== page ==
Tjitske Kooistra1*, Rob Witbaard1, Karline Soetaert1, Tjeerd Bouma1, Stuart Pearson2,3

1 Netherlands Institute for Sea Research (NIOZ)
2 TUDelft
3 Deltares

*corresponding author: This email address is being protected from spambots. You need JavaScript enabled to view it.


The Dutch Wadden coast is, like many coastlines worldwide, threatened by erosion. To ensure coastal safety, currently regular beach and foreshore nourishments are applied. For maintaining the long-term sediment balance of the coastline and tidal basins, new nourishment techniques are being developed. In this context, a pilot nourishment of 5 million m3 sand was placed on the Ameland ebb-tidal delta. The project TRAILS (Tracking Ameland Inlet Living lab Sediment) aims to investigate transport pathways of the nourished sand within the ecological and social context. Since benthic fauna form a key link in the Wadden Sea ecosystem, and are strongly associated with their sediment habitat, their response to the nourishment cannot be overlooked. Therefore, we will dive into the far-field ecological implications of this ebb-tidal delta nourishment. Vice versa, fauna can alter sediment stability and composition by their activity or the structures they create, and hereby affect sand transport.


Using timeseries on benthic community composition from the ebb-tidal delta, subtidal and intertidal Wadden Sea, the temporal - seasonal and inter annual - variability of the benthic community will be quantified, to provide a context for effects of the nourishment. We will link benthic community composition to environmental gradients within the inlet system and map species sensitivity to sandification over the tidal basin. Additionally, we will investigate the bioengineering by benthic fauna through field, flume and mesocosm experiments. We will map bioturbation over the inlet system and experiment with bioturbators to determine their role in sand transport, reworking and the development of the nourishment. Physical structures such as bivalve shells can diminish bedload transport. To link this to community composition, we will test how shell shape and size affect sand transport in flume experiments. Interdisciplinary approached are developing in collaboration with the other work packages within the TRAILS project (modelling sand transport pathways and tracing sand using optically stimulated luminescence).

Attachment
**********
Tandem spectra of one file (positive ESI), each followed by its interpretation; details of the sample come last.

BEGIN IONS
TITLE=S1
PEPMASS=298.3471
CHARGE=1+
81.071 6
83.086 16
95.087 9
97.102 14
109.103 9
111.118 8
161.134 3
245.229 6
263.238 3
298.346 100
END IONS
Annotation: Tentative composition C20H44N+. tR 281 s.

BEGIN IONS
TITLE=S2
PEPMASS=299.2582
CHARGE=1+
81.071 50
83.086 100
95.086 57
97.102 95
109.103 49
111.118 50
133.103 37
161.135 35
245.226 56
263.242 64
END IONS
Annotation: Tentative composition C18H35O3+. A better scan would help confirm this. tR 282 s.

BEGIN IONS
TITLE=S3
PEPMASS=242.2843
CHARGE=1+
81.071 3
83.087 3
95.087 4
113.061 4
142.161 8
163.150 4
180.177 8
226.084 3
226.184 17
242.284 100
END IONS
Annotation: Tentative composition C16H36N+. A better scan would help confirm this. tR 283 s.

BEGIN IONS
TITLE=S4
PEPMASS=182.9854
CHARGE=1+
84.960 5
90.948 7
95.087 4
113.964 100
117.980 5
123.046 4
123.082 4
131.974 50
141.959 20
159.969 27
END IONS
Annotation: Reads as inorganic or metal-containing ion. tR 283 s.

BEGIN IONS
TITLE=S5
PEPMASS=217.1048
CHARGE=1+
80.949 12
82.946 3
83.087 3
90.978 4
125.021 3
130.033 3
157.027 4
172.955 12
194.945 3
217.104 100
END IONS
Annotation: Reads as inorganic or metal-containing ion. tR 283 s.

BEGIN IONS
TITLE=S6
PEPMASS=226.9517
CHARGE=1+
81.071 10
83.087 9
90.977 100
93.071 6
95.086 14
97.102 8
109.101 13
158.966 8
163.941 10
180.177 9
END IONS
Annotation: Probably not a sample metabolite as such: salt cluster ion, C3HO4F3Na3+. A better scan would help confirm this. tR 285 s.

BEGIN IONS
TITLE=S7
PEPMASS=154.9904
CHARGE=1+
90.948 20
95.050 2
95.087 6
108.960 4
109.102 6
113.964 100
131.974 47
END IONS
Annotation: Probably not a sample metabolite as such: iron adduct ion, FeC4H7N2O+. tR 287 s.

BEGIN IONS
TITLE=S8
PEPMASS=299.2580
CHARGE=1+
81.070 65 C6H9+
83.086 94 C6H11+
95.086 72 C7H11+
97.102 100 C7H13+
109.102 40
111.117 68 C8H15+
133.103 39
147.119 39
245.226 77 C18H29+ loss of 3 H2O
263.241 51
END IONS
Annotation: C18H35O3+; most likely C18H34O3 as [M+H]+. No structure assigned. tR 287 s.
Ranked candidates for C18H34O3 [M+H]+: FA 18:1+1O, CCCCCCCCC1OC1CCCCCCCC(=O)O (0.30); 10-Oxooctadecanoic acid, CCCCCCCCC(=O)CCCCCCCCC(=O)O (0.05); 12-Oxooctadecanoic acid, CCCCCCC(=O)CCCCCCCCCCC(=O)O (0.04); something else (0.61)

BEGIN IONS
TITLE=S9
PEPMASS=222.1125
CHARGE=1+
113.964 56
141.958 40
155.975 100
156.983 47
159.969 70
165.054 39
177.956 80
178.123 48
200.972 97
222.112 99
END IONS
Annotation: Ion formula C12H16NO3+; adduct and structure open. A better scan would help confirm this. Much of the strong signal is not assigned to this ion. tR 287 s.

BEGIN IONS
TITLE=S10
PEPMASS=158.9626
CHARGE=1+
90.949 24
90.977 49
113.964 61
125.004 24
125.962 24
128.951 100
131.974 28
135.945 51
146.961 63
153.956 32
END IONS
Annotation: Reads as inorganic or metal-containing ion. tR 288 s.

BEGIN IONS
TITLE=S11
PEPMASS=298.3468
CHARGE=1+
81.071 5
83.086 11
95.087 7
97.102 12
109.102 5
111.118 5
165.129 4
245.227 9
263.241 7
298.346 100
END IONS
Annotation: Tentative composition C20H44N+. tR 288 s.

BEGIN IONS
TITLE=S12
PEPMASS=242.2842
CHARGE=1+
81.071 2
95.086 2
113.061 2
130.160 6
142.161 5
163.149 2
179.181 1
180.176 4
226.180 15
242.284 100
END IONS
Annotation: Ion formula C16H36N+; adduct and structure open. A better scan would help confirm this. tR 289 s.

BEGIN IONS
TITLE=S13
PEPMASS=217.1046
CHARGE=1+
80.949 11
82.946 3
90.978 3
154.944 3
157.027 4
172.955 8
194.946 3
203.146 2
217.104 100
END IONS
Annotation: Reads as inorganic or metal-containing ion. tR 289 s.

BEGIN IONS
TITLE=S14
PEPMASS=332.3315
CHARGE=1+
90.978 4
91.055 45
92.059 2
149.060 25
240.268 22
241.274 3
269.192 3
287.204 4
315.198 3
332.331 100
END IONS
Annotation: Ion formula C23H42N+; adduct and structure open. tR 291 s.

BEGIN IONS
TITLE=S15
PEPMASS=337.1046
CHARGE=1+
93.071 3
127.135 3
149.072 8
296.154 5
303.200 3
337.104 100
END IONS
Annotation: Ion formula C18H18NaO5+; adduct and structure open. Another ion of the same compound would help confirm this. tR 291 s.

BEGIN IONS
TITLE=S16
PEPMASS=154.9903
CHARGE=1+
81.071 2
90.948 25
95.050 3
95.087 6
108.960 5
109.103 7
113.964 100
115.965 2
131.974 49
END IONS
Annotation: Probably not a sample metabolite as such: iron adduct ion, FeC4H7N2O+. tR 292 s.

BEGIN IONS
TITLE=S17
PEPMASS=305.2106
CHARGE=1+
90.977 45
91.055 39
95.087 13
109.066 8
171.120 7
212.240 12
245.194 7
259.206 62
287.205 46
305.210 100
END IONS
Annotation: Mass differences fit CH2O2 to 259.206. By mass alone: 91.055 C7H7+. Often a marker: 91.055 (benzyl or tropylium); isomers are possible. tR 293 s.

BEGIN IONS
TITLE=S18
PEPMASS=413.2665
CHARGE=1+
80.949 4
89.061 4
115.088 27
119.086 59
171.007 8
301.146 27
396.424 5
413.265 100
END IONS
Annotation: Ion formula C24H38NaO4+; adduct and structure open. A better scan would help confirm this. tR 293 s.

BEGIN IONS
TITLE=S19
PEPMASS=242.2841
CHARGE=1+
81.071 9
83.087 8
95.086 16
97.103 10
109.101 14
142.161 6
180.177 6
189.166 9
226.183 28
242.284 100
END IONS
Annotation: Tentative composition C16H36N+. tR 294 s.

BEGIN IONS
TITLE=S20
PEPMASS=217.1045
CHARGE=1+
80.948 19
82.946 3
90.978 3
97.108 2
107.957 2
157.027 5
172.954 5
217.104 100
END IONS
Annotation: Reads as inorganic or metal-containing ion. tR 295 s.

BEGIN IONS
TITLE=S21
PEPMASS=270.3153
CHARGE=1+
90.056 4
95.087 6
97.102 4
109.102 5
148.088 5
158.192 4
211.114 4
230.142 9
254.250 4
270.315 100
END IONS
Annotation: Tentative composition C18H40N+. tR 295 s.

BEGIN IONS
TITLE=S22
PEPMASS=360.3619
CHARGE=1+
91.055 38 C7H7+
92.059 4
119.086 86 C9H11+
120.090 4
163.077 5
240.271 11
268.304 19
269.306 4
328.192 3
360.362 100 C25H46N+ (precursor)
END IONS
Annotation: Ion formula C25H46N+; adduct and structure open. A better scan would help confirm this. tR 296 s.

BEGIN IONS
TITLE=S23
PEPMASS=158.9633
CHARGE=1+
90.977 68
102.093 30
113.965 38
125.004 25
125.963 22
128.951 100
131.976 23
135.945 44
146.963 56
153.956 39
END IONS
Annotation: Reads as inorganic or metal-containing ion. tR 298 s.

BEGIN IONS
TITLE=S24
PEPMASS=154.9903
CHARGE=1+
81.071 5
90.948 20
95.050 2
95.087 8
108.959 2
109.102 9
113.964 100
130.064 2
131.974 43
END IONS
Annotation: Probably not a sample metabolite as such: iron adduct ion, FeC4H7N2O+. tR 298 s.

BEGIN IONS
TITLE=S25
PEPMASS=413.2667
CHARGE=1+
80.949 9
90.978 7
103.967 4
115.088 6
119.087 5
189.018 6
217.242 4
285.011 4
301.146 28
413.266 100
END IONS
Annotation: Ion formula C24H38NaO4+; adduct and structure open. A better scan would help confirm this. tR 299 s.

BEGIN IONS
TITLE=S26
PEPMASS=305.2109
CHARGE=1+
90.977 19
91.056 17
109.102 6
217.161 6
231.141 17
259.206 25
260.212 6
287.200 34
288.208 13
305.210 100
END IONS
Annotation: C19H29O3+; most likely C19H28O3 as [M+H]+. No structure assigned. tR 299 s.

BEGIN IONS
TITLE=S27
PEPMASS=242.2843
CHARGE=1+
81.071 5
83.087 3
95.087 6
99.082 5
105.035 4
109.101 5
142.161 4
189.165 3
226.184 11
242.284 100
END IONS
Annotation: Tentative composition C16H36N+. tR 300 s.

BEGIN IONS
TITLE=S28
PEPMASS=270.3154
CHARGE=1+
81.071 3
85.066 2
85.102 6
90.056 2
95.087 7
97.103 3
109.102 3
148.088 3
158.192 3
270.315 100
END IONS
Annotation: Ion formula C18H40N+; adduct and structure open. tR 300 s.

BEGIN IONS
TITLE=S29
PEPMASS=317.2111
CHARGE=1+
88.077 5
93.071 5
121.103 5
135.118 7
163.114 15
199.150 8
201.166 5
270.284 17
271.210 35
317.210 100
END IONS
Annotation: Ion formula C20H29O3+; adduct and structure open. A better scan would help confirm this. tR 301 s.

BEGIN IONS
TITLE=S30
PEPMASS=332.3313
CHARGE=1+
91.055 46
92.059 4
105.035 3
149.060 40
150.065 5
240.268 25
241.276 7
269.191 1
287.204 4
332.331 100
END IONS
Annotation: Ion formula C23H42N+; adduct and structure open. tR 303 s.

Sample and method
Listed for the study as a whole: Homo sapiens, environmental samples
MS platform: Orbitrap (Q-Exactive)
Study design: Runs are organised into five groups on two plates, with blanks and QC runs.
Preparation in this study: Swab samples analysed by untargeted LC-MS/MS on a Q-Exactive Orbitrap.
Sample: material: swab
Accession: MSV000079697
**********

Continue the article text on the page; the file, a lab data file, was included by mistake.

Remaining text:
We will give an overview of objectives and approaches, and present preliminary results on the distribution of bivalve shells, and benthic community composition and variability over the tidal inlet.


Figure 1: Snapshots of the seafloor in the Ameland tidal inlet (own pictures).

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